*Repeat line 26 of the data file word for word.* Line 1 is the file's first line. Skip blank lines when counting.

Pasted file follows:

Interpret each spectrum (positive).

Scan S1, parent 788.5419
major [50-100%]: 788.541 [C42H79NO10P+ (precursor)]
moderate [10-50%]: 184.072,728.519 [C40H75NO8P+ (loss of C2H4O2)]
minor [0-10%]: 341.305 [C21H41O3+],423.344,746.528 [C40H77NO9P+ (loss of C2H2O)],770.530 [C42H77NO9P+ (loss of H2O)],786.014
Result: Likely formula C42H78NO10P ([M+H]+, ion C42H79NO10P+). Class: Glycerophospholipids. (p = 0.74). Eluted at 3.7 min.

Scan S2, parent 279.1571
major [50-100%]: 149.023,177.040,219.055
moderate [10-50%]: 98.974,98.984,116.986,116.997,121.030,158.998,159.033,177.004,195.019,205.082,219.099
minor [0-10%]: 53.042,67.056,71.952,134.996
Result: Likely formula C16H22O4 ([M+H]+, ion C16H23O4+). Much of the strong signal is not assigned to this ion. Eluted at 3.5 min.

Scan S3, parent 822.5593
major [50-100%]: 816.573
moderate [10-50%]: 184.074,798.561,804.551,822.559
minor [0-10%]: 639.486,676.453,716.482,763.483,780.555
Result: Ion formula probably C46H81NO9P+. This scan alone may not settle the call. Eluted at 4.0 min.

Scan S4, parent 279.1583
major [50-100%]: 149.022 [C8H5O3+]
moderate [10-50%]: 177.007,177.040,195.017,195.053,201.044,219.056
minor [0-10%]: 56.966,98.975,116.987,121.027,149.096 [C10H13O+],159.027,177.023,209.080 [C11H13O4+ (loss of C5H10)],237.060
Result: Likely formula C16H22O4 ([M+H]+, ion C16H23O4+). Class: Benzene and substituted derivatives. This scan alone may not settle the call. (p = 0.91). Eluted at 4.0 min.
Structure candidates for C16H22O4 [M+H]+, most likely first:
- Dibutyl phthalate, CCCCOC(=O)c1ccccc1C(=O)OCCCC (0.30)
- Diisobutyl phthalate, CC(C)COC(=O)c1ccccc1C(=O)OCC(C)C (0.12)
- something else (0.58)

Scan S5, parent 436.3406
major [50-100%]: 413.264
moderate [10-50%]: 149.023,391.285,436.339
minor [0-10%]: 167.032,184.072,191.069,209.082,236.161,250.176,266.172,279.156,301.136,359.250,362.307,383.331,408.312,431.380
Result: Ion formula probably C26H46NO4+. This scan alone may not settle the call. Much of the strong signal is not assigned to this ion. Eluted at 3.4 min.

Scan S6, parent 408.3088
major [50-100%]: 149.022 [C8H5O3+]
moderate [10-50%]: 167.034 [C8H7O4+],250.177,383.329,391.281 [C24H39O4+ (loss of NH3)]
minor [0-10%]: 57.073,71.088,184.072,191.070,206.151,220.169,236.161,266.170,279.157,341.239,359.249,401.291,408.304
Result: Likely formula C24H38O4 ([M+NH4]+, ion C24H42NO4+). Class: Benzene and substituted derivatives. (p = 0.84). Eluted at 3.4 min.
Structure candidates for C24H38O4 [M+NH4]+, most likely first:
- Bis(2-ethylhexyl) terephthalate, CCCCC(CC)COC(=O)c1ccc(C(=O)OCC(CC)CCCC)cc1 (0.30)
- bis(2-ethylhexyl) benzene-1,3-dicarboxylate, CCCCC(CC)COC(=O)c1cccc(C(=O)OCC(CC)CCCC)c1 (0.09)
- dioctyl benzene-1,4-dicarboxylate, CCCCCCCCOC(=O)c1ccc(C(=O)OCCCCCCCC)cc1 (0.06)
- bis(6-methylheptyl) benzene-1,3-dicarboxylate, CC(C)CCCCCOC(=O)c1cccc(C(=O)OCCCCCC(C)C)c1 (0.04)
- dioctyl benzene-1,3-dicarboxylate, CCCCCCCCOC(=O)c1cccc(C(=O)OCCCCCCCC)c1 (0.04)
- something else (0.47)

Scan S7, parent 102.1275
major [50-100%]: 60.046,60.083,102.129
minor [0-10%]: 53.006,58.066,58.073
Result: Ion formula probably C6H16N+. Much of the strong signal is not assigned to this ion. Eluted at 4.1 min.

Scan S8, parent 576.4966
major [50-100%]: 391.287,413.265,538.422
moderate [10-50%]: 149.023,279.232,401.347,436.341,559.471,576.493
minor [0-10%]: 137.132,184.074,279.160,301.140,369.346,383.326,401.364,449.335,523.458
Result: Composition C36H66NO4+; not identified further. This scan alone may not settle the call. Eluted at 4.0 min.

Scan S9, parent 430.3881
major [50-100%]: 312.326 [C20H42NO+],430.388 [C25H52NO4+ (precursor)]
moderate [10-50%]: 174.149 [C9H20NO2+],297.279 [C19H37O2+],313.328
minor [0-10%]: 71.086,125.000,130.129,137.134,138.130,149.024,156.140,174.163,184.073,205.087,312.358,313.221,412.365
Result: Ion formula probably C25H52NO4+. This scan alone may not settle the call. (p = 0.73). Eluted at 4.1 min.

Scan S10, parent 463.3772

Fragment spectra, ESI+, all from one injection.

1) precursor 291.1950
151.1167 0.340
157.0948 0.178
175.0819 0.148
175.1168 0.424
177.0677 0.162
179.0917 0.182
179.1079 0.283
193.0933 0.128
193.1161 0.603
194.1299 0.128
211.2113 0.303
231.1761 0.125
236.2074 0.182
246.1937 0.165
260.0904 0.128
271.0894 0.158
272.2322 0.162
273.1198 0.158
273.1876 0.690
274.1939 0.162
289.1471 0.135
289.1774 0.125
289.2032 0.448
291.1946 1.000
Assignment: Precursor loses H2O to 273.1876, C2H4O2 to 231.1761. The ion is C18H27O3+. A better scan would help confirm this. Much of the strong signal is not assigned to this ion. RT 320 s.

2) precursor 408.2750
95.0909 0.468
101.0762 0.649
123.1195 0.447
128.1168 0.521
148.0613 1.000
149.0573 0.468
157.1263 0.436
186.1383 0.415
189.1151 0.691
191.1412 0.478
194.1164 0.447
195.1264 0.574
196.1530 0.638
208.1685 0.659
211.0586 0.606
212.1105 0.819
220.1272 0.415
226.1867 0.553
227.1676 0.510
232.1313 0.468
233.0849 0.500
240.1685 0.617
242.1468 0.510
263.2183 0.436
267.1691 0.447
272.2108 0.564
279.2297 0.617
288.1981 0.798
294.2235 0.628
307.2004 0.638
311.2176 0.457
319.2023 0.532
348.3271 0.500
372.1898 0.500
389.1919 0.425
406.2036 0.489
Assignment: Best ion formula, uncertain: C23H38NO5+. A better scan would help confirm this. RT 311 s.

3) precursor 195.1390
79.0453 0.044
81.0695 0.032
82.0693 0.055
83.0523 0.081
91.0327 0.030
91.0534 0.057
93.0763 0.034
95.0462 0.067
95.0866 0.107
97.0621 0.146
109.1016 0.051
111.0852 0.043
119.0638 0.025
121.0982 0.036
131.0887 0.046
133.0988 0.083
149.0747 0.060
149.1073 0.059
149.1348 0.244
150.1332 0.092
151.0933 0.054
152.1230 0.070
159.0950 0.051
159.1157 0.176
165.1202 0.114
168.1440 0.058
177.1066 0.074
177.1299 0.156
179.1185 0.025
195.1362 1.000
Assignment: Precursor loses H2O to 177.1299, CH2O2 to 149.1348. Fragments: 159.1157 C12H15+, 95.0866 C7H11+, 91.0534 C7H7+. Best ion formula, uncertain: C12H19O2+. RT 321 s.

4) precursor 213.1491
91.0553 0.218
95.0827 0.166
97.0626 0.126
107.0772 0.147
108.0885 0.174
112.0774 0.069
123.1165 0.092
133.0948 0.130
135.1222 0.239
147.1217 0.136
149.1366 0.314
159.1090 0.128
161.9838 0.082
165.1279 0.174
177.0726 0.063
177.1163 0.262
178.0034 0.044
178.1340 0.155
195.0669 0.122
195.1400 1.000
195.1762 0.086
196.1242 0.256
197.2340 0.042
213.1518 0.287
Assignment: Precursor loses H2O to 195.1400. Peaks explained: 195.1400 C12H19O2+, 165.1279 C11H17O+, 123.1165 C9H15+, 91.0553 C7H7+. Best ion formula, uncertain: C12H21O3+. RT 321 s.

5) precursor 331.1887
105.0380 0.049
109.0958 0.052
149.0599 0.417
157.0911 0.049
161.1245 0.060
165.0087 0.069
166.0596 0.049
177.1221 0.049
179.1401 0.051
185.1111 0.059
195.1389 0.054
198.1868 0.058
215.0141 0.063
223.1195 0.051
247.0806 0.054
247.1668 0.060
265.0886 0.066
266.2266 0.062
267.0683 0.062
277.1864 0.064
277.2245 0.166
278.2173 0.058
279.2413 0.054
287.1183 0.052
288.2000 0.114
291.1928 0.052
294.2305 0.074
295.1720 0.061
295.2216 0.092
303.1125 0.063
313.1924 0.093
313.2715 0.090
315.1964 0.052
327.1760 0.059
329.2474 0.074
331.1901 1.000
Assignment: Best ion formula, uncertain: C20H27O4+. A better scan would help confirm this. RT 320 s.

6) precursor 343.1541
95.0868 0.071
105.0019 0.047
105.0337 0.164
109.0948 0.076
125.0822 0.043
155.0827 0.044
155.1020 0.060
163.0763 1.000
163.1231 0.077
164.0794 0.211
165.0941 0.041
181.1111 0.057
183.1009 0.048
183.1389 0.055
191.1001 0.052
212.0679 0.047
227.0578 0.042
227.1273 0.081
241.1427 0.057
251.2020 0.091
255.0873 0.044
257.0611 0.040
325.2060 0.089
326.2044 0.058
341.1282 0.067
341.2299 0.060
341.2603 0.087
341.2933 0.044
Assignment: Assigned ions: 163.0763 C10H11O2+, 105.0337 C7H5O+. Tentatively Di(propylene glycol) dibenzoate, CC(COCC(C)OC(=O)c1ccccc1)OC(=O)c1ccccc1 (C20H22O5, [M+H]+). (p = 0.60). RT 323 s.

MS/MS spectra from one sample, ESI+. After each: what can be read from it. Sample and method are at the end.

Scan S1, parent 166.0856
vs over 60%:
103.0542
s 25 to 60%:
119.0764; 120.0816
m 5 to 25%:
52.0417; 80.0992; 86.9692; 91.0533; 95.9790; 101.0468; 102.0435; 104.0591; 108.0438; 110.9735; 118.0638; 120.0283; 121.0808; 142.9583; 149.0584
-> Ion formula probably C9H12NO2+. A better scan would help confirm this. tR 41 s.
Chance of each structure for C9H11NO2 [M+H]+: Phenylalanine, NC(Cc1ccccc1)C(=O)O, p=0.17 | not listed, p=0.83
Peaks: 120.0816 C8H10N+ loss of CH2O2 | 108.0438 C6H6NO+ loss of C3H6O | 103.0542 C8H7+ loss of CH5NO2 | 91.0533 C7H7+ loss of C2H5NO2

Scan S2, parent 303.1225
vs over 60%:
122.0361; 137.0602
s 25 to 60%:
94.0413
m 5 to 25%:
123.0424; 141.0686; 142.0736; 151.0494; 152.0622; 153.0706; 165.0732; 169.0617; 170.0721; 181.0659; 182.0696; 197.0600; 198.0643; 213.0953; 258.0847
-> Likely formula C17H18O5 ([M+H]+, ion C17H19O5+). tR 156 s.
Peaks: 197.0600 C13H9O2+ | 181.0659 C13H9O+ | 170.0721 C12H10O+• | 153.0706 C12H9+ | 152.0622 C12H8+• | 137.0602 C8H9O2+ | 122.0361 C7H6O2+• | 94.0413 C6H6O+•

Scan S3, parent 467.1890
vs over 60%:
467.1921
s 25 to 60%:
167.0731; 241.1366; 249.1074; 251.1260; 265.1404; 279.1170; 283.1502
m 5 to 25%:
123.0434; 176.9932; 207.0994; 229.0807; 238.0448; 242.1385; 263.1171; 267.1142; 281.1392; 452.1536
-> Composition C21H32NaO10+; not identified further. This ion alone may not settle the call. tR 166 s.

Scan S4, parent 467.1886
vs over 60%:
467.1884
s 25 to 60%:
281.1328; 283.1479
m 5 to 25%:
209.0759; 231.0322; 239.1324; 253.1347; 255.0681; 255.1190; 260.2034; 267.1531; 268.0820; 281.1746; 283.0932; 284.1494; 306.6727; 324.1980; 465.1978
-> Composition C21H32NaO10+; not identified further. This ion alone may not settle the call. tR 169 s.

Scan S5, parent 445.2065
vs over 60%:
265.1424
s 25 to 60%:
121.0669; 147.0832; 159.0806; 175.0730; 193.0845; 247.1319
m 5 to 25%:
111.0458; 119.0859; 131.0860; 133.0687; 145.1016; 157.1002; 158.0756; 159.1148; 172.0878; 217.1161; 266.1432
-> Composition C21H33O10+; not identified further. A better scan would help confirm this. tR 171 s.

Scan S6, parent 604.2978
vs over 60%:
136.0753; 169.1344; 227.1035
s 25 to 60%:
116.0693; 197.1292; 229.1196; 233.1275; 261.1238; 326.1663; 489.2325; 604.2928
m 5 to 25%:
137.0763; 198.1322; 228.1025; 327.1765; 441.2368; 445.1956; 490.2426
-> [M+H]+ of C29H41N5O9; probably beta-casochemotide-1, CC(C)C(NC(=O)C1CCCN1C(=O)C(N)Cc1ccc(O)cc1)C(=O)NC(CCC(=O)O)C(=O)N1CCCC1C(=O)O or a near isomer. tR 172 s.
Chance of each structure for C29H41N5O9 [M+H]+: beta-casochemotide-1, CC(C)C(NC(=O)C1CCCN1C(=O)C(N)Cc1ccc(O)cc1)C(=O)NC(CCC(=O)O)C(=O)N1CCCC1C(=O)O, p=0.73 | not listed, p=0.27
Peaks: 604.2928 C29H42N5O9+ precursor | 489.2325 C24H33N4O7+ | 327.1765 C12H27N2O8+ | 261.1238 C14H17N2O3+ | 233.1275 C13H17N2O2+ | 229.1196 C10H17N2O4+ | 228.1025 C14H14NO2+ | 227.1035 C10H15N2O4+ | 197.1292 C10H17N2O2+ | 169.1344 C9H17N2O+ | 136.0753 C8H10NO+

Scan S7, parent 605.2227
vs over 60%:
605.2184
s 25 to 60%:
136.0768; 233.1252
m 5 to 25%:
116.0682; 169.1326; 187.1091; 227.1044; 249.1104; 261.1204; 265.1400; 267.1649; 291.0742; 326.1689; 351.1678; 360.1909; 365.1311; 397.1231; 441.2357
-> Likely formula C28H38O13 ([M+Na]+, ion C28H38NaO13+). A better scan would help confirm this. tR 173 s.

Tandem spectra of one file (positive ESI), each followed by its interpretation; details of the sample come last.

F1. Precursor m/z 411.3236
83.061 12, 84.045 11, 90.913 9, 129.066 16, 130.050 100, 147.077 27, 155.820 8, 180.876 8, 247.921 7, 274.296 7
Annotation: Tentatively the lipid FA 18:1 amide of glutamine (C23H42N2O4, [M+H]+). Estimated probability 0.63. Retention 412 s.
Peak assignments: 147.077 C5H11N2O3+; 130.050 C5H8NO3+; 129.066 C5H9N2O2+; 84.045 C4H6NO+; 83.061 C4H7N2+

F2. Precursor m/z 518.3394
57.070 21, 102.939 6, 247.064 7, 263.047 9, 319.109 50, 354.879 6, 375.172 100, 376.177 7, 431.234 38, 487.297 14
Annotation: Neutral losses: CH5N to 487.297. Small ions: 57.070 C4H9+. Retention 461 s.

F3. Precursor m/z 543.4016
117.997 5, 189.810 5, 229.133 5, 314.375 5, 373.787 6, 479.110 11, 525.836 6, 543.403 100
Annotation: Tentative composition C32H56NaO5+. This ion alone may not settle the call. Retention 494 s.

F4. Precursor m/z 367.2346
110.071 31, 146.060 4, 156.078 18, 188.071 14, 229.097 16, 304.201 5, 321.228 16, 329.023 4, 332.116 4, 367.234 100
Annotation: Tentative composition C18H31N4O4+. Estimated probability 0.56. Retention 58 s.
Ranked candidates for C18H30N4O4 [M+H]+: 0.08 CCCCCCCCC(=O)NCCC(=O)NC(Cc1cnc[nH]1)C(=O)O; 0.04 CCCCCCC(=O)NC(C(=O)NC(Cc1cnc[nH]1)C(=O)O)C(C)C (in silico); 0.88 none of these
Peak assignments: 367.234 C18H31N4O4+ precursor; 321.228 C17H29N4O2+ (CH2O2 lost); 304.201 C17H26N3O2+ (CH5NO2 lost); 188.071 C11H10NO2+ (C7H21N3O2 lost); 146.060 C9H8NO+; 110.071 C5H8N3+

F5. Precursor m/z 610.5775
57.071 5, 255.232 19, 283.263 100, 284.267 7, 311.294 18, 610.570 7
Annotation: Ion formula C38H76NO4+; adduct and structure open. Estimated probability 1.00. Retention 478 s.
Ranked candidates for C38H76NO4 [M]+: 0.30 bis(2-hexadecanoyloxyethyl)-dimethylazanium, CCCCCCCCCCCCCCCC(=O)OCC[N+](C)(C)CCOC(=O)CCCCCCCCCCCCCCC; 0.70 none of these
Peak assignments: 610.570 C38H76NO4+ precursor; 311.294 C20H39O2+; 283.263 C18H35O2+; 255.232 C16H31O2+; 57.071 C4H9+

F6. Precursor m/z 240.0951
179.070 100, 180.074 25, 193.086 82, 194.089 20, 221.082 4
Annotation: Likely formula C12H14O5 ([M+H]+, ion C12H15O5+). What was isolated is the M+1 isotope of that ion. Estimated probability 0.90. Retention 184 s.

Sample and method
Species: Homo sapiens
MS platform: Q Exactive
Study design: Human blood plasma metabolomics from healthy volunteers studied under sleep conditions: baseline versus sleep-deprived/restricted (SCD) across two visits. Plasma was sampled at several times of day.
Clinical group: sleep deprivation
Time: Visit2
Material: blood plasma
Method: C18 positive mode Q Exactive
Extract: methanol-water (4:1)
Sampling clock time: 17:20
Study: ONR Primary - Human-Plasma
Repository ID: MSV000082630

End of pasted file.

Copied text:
Scan S5, parent 436.3406